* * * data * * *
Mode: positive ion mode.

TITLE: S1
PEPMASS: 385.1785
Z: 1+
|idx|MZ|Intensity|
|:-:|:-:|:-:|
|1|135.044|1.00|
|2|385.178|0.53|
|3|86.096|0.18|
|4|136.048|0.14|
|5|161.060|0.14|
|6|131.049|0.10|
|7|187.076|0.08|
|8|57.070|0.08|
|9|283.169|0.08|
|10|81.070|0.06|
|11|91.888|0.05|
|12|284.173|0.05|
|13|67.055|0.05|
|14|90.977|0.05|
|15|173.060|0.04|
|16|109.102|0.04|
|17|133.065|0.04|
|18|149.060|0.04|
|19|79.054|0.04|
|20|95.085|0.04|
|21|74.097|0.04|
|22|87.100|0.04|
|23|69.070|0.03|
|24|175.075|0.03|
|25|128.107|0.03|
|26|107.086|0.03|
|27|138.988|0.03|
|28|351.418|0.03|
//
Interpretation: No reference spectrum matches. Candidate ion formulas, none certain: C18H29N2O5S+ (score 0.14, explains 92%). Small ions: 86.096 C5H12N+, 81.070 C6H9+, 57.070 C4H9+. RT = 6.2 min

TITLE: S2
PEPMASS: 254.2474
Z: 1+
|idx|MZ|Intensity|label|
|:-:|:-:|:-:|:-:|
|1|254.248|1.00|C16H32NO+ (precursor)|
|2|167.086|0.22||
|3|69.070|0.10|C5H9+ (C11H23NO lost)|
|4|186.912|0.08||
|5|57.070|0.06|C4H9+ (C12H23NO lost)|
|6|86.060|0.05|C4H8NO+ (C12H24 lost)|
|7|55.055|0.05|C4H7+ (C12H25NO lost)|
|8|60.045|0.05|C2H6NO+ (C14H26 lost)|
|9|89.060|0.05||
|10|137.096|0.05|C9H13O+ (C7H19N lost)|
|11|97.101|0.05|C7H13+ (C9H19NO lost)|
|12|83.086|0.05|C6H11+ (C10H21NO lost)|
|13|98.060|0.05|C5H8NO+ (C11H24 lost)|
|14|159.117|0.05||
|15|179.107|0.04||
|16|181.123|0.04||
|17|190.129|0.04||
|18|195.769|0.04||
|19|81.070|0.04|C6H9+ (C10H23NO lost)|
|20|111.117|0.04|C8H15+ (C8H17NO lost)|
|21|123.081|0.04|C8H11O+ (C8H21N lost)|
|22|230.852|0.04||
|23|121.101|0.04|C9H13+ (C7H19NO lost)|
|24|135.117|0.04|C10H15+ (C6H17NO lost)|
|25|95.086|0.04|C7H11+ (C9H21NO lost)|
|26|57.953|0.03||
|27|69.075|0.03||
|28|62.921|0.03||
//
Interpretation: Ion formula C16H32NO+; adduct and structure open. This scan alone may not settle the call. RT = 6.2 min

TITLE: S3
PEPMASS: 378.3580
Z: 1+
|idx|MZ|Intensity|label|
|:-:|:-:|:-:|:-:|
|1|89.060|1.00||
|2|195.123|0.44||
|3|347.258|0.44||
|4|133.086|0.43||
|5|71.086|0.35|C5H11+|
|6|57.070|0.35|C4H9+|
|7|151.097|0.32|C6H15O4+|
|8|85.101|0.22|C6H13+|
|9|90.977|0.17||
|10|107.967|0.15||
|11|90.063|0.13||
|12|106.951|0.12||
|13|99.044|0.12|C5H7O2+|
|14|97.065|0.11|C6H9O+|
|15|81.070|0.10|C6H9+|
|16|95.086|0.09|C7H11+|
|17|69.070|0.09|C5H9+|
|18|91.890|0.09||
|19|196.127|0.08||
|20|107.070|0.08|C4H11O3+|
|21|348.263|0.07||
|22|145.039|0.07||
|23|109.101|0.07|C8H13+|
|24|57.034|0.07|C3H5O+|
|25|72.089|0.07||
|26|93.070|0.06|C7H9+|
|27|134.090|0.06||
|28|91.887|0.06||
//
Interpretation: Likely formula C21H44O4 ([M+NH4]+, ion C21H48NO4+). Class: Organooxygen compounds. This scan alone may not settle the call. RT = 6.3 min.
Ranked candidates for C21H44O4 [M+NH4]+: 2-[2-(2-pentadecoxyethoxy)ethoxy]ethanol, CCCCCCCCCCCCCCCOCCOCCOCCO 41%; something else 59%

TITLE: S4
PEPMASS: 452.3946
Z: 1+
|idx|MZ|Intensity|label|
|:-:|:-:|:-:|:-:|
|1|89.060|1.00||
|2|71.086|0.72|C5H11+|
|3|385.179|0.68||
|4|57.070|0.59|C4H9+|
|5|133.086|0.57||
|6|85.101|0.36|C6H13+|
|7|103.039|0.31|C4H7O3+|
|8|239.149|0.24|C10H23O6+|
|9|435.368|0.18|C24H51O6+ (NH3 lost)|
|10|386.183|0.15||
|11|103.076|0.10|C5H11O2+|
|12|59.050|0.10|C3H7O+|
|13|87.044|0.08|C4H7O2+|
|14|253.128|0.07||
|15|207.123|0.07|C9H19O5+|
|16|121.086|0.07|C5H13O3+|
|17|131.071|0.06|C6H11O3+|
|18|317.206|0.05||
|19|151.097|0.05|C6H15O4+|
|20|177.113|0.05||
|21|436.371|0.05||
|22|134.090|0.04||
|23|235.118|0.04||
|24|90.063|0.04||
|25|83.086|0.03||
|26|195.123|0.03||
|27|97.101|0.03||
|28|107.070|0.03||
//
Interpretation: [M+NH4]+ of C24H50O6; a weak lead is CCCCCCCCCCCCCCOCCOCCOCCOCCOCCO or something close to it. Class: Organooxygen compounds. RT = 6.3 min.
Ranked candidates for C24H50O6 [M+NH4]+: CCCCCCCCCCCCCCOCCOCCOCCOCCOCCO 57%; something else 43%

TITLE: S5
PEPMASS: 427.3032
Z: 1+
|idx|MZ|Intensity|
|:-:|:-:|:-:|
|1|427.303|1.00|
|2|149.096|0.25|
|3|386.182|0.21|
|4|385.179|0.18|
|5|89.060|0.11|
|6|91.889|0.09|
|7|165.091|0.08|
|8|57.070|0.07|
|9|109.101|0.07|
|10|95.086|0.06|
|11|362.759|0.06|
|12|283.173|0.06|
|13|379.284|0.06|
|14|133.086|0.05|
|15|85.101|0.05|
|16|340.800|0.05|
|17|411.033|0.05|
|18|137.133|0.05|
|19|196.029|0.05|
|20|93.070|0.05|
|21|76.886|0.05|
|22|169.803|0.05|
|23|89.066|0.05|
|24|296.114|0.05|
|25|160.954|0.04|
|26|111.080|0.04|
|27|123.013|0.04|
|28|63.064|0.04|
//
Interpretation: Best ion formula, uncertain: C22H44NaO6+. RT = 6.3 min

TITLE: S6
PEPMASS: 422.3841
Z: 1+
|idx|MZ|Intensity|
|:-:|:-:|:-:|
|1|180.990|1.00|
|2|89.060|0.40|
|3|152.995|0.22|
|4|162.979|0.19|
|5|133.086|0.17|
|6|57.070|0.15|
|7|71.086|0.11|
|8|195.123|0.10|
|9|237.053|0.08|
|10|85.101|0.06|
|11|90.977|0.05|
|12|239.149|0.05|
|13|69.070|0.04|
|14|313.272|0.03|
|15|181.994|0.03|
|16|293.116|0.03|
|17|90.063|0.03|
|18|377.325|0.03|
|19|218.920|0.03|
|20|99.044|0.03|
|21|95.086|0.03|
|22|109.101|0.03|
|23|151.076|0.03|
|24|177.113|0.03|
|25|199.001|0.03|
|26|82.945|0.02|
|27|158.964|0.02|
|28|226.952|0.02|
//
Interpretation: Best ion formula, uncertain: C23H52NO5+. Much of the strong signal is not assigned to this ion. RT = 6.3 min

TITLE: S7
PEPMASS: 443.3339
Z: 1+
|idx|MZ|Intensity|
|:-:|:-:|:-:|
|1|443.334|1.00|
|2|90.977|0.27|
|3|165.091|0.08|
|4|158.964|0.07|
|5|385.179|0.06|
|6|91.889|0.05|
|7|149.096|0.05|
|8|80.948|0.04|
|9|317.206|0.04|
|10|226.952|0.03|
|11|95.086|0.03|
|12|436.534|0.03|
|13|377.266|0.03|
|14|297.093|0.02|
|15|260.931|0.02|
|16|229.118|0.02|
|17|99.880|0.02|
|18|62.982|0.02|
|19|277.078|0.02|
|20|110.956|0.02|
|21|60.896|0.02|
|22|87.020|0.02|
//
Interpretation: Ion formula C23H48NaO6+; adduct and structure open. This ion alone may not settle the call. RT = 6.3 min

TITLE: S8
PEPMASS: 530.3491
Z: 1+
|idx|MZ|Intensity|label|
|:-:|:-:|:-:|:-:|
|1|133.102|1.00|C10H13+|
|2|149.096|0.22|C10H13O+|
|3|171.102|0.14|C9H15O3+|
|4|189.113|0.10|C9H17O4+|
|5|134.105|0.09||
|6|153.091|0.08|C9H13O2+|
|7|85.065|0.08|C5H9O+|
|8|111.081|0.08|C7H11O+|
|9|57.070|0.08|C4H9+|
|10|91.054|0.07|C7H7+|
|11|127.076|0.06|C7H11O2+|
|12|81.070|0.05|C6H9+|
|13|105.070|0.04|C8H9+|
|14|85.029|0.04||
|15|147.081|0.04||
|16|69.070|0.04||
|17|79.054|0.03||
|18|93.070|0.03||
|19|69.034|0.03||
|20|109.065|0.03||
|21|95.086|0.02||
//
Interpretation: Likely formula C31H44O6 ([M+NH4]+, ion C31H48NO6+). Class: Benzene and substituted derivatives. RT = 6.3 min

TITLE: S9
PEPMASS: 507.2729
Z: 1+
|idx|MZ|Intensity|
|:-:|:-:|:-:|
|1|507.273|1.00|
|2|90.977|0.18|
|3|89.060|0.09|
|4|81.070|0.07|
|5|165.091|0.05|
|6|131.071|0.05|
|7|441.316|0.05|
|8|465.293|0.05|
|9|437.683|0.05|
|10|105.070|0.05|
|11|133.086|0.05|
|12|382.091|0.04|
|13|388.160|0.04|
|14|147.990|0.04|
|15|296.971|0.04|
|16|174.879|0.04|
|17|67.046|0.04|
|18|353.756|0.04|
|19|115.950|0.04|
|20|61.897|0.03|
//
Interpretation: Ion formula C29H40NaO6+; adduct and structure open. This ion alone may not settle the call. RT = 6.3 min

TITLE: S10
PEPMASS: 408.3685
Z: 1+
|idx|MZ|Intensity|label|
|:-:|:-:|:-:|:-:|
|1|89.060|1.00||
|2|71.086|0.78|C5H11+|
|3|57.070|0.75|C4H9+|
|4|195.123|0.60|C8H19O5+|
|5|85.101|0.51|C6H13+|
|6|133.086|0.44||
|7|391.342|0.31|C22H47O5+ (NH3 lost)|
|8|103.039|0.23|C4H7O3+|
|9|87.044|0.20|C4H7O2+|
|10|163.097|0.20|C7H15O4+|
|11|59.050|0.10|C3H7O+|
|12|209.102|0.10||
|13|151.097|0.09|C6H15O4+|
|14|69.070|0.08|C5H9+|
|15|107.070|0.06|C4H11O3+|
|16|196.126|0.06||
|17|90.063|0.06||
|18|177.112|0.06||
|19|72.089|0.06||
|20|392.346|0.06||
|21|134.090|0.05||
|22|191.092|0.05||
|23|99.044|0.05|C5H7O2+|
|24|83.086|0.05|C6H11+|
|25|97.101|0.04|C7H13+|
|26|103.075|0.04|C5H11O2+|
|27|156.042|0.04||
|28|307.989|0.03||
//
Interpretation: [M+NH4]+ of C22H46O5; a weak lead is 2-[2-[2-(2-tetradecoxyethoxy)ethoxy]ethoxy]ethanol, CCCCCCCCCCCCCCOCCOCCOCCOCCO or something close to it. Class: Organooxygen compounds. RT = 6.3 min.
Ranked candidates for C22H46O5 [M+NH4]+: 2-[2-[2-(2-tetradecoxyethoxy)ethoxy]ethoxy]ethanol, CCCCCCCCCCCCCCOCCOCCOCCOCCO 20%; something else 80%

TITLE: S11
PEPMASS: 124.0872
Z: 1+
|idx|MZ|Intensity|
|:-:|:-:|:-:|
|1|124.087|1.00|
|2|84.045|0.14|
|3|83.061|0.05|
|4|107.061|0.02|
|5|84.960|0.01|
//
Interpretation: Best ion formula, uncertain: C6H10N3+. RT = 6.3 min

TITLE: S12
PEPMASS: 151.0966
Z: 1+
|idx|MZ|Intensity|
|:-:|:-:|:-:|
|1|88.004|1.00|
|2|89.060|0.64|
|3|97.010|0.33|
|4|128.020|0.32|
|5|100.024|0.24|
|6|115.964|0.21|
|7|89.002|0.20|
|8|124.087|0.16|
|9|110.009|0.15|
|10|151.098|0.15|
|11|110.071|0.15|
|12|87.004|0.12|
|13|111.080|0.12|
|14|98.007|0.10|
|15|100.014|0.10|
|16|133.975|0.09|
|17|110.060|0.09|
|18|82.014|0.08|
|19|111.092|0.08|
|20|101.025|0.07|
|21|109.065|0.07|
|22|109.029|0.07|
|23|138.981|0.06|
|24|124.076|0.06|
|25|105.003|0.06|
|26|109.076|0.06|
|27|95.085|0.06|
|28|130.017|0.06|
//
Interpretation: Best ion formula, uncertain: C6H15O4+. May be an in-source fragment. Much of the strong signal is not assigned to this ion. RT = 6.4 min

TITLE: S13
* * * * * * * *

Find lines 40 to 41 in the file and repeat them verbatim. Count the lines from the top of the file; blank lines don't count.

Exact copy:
|idx|MZ|Intensity|label|
|:-:|:-:|:-:|:-:|